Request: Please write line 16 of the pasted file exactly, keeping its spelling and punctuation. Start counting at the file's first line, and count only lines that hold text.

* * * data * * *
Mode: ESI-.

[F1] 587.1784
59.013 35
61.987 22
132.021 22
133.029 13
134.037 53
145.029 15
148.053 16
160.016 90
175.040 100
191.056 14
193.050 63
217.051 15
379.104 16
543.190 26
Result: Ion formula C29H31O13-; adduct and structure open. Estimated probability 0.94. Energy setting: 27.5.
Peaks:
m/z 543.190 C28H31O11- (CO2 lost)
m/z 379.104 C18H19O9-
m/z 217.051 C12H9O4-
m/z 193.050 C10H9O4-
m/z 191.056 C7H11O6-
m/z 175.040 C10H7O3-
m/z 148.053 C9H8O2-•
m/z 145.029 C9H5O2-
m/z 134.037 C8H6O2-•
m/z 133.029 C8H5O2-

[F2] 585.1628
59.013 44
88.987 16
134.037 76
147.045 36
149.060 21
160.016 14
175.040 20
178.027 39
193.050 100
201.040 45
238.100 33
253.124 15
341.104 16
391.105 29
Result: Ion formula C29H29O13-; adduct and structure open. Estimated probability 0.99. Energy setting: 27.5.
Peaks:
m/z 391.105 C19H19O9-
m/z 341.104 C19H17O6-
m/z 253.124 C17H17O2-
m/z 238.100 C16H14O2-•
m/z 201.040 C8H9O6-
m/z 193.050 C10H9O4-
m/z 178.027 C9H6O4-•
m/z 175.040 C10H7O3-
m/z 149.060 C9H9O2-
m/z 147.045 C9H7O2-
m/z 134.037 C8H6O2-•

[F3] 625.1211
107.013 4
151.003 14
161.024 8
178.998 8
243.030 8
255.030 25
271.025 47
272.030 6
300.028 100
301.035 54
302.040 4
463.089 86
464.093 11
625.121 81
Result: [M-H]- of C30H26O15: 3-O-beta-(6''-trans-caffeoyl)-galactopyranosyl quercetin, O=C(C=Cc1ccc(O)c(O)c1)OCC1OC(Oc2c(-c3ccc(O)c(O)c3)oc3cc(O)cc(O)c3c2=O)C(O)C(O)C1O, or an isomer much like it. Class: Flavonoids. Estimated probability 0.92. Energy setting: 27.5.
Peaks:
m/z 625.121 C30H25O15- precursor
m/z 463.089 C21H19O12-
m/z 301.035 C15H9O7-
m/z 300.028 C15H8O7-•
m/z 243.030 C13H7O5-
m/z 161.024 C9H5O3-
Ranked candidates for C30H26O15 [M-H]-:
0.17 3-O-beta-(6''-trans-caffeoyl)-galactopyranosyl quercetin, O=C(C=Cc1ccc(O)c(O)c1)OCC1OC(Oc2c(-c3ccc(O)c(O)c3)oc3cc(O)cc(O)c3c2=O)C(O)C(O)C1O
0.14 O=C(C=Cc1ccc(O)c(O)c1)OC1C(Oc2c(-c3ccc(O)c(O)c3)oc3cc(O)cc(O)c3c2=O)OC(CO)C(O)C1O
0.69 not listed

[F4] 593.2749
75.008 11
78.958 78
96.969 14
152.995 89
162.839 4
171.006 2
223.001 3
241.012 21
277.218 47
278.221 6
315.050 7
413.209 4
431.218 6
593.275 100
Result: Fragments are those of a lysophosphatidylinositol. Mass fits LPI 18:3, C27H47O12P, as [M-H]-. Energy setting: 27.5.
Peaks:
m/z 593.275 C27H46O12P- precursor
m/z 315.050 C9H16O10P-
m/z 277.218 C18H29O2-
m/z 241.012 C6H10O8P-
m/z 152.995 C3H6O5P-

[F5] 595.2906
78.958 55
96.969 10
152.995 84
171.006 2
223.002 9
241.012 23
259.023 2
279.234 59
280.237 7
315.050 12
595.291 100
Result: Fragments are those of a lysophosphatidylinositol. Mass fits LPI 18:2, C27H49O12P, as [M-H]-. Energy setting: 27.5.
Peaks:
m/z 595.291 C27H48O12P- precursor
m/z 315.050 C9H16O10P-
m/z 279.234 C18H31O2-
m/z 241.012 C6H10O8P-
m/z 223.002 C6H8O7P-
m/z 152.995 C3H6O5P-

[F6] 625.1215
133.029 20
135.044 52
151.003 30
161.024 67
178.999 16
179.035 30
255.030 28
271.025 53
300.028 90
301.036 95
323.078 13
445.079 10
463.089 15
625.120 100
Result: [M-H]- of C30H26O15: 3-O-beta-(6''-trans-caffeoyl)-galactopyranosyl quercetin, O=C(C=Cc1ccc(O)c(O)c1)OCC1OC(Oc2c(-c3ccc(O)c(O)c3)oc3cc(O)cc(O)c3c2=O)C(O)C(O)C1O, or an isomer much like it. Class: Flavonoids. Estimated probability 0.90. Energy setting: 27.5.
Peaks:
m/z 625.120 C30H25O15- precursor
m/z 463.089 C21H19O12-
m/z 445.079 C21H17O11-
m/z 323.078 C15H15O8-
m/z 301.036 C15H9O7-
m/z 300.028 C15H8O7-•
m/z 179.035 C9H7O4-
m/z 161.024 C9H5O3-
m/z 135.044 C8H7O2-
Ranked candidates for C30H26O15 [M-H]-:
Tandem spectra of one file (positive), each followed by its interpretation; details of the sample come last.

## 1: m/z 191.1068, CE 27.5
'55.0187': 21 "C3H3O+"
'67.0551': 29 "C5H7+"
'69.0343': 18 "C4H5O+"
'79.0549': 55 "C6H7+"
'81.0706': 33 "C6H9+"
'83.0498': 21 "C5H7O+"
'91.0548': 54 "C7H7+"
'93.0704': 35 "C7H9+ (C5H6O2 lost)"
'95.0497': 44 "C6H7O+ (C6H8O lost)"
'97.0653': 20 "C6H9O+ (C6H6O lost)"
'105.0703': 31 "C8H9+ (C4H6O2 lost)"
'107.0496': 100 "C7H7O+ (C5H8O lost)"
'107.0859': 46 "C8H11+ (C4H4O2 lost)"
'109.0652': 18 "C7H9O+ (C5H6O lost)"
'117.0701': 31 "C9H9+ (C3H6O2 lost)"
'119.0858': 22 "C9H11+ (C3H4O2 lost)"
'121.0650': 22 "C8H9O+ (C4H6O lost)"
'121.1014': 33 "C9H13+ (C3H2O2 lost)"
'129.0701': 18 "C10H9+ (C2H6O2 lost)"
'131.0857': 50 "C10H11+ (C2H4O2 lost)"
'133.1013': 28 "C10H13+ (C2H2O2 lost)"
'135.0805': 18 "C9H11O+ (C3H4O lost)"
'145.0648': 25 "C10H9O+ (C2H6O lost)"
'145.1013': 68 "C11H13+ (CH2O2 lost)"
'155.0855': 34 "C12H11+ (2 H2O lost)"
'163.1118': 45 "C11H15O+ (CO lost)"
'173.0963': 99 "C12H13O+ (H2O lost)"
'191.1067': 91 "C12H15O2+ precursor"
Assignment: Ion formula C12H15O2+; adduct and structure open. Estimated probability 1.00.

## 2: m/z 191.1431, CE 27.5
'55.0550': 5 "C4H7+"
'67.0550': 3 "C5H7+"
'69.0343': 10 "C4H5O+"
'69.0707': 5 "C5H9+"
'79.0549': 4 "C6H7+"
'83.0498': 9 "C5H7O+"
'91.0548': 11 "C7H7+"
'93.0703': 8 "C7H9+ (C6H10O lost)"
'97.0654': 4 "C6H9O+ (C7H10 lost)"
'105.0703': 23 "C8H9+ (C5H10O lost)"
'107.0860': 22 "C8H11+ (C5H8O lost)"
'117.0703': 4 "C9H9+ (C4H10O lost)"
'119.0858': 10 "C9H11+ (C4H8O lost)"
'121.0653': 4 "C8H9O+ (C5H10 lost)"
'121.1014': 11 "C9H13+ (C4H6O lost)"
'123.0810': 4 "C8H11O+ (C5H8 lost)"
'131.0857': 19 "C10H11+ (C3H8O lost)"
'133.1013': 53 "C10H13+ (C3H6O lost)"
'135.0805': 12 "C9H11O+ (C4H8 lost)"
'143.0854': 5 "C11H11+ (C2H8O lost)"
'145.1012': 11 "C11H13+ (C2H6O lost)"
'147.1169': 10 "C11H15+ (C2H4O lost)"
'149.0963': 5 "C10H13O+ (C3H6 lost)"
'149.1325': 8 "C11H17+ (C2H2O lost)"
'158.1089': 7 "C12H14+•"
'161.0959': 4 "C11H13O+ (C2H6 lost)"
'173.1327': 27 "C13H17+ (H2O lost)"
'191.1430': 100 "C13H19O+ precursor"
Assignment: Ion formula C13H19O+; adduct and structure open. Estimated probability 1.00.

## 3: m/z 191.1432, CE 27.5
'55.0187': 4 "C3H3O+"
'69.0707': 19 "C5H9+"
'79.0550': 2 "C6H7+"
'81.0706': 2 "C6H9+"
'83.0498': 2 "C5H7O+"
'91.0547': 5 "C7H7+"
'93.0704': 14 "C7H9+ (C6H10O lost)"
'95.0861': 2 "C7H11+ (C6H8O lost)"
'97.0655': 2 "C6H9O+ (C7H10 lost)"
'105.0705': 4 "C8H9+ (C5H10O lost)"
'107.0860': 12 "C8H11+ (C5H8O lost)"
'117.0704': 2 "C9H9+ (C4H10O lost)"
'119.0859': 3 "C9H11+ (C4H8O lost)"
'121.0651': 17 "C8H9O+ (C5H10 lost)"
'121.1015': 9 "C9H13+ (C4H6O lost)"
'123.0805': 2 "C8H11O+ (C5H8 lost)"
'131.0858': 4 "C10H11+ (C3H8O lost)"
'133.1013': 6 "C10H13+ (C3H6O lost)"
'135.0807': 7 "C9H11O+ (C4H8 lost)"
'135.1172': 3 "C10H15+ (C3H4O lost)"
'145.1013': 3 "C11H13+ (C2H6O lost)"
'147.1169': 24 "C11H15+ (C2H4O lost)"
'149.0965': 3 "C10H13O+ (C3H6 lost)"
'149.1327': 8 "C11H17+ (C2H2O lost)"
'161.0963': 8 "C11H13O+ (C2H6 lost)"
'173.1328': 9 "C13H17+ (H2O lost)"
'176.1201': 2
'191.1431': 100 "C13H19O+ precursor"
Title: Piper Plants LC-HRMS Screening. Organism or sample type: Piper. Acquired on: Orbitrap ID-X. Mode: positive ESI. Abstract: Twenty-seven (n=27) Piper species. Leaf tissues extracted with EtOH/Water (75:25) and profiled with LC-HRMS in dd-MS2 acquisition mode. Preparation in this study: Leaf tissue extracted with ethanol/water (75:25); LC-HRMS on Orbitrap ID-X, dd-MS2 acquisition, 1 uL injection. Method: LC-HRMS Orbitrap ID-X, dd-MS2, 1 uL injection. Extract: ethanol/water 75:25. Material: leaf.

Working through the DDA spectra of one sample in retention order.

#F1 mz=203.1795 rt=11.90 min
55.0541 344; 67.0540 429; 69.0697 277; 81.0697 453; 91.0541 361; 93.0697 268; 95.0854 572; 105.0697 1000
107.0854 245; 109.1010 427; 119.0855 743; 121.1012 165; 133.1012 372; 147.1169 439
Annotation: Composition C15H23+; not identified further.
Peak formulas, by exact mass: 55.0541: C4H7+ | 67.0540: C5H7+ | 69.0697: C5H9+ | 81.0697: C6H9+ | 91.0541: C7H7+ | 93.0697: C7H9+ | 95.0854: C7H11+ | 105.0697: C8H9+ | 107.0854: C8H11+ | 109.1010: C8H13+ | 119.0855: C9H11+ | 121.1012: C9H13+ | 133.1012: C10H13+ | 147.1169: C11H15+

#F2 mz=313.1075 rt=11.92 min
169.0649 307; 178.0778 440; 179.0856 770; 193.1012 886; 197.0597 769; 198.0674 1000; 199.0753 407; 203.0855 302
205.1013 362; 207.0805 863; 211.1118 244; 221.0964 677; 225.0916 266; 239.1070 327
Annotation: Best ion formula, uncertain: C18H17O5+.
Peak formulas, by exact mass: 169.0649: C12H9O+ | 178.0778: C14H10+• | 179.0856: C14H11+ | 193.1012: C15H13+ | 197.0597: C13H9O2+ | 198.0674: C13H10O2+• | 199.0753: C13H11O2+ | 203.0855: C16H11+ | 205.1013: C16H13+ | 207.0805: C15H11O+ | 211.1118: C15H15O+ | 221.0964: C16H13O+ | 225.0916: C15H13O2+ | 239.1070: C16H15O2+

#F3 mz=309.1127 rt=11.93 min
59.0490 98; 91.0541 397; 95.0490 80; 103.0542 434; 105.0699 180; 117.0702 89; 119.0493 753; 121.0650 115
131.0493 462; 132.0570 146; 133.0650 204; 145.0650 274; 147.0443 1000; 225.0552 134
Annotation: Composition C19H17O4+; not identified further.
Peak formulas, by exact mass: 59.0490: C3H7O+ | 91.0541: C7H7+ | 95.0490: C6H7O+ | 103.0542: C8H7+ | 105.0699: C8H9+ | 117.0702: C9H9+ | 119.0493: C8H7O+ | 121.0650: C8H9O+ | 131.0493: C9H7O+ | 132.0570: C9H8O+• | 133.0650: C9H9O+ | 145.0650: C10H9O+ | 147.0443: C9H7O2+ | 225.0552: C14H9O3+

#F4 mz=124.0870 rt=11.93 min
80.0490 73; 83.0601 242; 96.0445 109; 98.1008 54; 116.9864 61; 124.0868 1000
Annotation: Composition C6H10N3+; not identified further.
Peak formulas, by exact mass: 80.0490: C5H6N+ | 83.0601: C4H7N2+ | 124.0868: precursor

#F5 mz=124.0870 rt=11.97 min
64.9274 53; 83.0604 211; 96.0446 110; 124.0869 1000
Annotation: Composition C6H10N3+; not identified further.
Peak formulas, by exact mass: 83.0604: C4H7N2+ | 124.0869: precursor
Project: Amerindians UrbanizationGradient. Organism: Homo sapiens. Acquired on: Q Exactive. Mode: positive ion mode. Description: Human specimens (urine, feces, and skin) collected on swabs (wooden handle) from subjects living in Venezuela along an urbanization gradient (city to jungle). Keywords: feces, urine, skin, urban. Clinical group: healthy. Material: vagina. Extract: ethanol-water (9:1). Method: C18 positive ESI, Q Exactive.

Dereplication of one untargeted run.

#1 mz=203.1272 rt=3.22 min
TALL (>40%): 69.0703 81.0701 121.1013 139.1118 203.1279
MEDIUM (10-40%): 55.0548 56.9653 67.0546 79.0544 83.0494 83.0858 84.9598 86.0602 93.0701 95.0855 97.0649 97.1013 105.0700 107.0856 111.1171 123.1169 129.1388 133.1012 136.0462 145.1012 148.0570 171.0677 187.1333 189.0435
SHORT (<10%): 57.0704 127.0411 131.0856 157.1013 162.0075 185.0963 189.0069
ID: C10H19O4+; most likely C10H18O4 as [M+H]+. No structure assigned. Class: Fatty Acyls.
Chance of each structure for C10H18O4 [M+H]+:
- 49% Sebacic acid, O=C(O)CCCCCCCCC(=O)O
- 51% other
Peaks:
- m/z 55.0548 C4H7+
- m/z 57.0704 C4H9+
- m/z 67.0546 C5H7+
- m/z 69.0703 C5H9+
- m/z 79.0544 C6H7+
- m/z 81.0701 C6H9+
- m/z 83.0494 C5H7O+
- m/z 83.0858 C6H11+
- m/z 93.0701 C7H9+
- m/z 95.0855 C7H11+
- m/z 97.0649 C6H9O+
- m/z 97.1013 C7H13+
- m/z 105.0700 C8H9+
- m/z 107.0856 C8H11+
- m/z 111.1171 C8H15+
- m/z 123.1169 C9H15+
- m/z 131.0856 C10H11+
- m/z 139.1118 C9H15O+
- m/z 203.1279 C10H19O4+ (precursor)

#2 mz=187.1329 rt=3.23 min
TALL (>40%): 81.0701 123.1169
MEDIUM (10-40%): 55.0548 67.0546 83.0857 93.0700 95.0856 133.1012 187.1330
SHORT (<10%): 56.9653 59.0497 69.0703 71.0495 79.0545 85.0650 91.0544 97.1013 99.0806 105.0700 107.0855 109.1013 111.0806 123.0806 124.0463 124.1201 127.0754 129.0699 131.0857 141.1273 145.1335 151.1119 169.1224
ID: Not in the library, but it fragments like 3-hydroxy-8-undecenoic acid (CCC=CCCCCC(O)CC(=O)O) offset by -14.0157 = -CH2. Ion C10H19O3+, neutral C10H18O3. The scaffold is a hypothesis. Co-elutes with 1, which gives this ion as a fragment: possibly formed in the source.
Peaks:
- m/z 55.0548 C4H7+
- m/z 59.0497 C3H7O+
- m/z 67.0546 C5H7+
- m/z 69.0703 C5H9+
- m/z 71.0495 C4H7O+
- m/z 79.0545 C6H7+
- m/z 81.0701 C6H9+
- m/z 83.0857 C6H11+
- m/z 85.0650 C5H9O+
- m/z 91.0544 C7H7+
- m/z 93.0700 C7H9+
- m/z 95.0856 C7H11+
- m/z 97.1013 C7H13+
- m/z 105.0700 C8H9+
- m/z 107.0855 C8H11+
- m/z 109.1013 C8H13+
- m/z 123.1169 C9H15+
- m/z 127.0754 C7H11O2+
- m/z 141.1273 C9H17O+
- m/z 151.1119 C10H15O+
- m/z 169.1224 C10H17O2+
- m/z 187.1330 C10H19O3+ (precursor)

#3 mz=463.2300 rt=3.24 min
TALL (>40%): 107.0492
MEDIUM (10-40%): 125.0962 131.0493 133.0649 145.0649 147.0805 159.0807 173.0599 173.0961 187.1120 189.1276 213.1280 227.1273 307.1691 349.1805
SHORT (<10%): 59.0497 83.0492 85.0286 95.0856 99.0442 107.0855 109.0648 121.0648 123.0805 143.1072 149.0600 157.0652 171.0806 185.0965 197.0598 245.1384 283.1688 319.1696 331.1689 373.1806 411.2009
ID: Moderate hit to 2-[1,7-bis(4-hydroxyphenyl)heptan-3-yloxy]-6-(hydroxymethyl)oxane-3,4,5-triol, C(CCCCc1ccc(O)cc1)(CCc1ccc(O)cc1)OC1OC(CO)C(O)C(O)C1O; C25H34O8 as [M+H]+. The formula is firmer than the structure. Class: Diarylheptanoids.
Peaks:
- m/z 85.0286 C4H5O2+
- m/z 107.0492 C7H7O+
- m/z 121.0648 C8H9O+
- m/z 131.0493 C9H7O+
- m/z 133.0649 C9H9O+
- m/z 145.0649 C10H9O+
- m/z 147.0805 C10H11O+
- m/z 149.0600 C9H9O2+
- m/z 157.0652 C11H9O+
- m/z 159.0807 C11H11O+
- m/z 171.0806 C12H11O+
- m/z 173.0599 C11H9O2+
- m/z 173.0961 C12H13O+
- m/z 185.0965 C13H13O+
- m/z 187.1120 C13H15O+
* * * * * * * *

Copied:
543.190 26